Pilate tried to dodge the issue. He pointed out that it was the custom to release some noted prisoner as a sign of mercy in holiday periods. There was a murderer named Barabbas. Should Pilate release Jesus and hold Barabbas?

But the people, incited to be against Jesus, shouted that Barabbas should be released. Then what should be done with Christ? “Crucify Him!” they shouted.

Pilate couldn’t stand up to the mob. After all, Roman rulers in captured territories were called home from their posts if there was too much strife in the streets. Pilate was willing to do the wrong thing to keep from angering the mob.

So Pilate washed his hands as though to absolve himself of blame, and surrendered Jesus to the mob with permission that He be crucified.

Who’s Responsible?

But who really caused Jesus’ death? Does the responsibility lie with the mob, or with Pilate, or with both? The Bible teaches that the sins of all people crucified Jesus Christ: “For God so loved the world, that He gave His only begotten Son” to pay the price of all sins for all who accept this gift through faith.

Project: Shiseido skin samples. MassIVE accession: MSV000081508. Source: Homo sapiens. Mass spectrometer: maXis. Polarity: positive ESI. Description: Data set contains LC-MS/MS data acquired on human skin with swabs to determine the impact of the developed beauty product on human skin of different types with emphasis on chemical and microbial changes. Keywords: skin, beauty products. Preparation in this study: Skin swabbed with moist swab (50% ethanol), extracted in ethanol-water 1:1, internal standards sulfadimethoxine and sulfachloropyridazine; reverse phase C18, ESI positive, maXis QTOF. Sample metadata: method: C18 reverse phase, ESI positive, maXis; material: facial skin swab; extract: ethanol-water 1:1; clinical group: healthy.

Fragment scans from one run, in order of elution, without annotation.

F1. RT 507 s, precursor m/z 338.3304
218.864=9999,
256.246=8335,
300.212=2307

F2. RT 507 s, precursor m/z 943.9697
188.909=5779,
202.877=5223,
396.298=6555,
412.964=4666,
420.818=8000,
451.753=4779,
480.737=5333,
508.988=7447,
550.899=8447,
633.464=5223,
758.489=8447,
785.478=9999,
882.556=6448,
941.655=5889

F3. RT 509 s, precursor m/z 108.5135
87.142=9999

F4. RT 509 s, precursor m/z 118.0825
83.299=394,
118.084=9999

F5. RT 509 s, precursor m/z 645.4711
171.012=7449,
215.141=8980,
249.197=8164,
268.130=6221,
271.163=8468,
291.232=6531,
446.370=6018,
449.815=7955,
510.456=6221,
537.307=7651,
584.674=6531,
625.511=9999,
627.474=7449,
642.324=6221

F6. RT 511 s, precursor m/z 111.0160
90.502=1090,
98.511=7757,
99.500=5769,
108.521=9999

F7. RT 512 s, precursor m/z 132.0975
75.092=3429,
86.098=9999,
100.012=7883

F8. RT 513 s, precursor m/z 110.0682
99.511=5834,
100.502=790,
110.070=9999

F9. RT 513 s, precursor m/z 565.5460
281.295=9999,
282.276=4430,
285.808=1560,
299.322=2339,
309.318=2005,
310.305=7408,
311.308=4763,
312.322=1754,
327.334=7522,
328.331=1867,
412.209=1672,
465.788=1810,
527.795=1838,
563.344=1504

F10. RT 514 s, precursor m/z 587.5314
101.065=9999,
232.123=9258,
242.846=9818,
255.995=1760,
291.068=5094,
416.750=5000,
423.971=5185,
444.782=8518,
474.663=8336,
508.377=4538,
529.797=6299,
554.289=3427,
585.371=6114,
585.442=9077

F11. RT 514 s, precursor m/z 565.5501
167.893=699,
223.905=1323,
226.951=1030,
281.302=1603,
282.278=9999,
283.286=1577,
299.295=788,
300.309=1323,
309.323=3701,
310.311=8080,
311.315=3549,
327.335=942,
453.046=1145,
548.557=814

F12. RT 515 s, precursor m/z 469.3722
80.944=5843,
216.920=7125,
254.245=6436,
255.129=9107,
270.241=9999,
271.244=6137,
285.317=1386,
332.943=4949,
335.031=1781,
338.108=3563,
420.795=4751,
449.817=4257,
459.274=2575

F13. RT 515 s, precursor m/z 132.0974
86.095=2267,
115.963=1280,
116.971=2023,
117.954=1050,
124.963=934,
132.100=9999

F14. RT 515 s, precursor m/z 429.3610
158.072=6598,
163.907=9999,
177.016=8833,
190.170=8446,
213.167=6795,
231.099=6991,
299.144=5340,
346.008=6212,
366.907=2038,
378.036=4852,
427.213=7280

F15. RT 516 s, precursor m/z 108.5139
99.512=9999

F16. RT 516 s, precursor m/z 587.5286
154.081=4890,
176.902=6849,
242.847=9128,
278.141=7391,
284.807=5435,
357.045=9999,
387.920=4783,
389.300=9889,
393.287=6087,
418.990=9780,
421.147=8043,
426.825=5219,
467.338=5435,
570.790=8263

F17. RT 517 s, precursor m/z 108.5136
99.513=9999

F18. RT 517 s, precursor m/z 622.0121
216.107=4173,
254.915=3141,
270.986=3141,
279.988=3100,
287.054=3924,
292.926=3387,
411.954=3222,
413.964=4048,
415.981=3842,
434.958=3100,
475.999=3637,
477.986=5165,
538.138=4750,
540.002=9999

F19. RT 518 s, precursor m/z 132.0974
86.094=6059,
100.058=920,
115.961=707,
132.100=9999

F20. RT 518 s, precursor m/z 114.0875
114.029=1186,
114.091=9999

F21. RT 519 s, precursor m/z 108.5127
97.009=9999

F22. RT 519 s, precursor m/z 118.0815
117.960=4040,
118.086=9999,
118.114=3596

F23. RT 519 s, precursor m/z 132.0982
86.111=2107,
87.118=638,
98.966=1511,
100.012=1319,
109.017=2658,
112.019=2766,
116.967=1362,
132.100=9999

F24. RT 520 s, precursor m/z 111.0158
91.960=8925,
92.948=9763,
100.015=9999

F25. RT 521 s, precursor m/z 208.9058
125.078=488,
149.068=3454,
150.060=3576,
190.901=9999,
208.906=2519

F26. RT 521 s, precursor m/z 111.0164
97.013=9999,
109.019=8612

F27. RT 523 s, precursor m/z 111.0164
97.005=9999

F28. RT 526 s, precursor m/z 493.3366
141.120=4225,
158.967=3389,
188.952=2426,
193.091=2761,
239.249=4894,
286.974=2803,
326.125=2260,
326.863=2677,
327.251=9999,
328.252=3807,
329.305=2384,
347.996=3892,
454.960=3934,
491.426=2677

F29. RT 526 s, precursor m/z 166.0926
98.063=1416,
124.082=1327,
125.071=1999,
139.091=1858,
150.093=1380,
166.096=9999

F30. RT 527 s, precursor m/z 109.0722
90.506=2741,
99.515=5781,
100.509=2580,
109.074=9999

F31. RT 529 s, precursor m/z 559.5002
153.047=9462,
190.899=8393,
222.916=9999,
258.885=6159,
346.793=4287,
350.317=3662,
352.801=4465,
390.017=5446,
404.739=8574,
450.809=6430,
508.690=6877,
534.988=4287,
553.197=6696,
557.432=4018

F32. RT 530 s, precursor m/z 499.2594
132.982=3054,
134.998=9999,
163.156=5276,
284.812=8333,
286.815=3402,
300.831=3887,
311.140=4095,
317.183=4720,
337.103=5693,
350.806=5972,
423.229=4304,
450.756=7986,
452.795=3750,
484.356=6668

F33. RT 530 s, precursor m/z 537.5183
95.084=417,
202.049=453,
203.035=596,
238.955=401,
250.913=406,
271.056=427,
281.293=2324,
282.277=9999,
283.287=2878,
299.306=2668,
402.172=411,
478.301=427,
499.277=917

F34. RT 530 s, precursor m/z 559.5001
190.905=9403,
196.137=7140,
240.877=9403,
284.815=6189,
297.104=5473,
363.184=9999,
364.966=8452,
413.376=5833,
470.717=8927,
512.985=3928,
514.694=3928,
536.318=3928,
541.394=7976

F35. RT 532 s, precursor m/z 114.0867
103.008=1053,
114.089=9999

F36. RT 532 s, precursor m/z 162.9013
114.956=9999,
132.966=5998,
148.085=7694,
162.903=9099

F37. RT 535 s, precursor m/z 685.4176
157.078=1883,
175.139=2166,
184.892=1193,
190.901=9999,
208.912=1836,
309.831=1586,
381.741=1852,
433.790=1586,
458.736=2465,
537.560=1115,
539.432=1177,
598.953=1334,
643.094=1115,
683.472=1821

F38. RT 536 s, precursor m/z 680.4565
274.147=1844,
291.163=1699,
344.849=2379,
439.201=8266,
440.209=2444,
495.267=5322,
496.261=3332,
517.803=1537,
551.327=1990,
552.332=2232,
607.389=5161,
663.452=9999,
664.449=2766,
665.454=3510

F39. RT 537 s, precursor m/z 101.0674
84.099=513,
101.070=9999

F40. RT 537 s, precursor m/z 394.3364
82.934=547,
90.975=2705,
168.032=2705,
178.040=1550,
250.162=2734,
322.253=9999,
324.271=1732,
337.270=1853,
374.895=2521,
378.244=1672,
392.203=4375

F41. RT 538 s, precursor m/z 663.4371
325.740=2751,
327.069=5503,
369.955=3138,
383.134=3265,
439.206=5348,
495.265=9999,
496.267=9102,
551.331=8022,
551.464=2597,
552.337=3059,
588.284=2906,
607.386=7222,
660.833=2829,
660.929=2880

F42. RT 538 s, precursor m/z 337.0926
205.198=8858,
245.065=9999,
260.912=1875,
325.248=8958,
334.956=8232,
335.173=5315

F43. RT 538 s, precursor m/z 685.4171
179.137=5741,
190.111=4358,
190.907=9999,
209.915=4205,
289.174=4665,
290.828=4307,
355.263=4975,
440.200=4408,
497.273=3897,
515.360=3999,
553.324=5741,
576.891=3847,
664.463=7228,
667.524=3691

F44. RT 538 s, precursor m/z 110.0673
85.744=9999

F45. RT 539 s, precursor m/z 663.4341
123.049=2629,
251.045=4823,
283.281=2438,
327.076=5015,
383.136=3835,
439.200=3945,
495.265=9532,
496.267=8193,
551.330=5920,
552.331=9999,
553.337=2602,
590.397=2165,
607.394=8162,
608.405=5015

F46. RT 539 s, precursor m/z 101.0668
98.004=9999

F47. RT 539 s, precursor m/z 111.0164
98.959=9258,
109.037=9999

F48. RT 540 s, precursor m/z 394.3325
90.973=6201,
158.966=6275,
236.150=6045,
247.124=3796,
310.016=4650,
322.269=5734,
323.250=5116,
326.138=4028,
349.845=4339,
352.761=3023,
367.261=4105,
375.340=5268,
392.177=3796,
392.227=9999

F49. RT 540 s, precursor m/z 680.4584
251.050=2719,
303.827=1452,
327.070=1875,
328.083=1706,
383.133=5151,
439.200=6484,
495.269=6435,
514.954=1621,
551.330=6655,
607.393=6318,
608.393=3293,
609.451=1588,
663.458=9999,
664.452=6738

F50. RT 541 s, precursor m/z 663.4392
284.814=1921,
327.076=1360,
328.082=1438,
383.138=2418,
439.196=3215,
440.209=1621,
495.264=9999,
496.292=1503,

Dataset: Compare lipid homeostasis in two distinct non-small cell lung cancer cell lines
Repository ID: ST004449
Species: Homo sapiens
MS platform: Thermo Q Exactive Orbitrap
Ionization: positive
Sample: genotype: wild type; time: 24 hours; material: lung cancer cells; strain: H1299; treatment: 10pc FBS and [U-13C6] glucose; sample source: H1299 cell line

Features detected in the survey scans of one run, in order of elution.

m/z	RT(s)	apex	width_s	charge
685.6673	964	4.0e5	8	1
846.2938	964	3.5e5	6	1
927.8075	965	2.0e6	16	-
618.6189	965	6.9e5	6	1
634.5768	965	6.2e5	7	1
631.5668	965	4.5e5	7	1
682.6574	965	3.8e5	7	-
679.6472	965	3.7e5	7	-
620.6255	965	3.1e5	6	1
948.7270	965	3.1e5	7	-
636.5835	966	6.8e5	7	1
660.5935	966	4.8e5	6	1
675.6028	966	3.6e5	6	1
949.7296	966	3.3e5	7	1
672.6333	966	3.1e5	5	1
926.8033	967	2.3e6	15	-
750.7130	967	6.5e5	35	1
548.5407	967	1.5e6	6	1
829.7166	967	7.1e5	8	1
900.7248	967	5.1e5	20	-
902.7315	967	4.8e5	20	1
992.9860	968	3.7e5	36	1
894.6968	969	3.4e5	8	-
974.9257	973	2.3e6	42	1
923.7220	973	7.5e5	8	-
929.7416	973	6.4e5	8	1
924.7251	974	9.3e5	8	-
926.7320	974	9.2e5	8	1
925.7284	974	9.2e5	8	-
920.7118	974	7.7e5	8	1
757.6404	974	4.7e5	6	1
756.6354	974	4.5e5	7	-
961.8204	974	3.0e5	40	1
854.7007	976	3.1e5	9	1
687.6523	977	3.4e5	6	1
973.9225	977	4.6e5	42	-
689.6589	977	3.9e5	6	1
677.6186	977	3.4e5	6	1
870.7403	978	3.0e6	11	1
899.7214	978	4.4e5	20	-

Innocent but condemned, Jesus Christ was whipped, crowned with thorns and taken out of the city of Jerusalem, to a hill called Calvary, or Golgotha, “place of the skull.” There He was crucified on a cross between two thieves.

He hung there in pain and anguish, nails in His hands and feet, a spear wound in His side, thorn marks on His head — and the sins of all the world bearing down on Him. And He died.

Good?

So how did this come to be known as “Good Friday”?

It was not the end of the story. Out of the evil of men came the good of God in providing forgiveness for sins and life eternal. It was proved by the bodily Resurrection of Jesus Christ from the tomb, His appearance to many on Earth and then His Ascension into heaven.

“For God so loved the world, that he gave his only begotten Son, that whosoever believeth in him should not perish, but have everlasting life.” (John 3:16)

Thus eternal life with the Lord has been assured for all who accept the Savior, Who came from a Chosen People in the Promised Land, making Good Friday “good,” indeed.